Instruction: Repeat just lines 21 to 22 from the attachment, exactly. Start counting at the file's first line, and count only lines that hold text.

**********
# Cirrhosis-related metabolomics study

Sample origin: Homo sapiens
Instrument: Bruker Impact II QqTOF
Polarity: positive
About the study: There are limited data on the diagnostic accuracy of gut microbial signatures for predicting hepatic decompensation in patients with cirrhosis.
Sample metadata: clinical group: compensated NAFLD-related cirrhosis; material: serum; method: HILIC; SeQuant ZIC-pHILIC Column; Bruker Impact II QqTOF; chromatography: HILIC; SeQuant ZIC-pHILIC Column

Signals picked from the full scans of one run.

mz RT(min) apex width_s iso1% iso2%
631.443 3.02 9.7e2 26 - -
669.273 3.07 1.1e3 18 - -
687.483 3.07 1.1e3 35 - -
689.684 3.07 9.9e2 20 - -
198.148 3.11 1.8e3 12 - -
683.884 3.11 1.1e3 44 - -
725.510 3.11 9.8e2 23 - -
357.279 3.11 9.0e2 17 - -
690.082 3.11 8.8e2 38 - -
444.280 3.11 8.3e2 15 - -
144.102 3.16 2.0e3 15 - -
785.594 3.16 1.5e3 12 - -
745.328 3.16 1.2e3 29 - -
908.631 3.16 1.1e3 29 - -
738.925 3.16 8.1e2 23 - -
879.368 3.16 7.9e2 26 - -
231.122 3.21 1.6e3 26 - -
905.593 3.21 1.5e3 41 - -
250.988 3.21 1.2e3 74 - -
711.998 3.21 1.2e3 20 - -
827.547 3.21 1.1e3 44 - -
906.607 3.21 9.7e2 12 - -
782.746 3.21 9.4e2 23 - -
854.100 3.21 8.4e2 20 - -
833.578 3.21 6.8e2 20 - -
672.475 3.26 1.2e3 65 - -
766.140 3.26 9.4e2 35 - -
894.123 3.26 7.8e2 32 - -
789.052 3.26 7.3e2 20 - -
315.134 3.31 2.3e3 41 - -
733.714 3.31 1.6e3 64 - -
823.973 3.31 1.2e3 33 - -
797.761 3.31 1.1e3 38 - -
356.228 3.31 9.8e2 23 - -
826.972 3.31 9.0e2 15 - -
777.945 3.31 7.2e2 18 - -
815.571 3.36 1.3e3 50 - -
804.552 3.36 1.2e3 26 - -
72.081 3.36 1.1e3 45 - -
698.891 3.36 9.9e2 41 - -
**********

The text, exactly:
745.328 3.16 1.2e3 29 - -
908.631 3.16 1.1e3 29 - -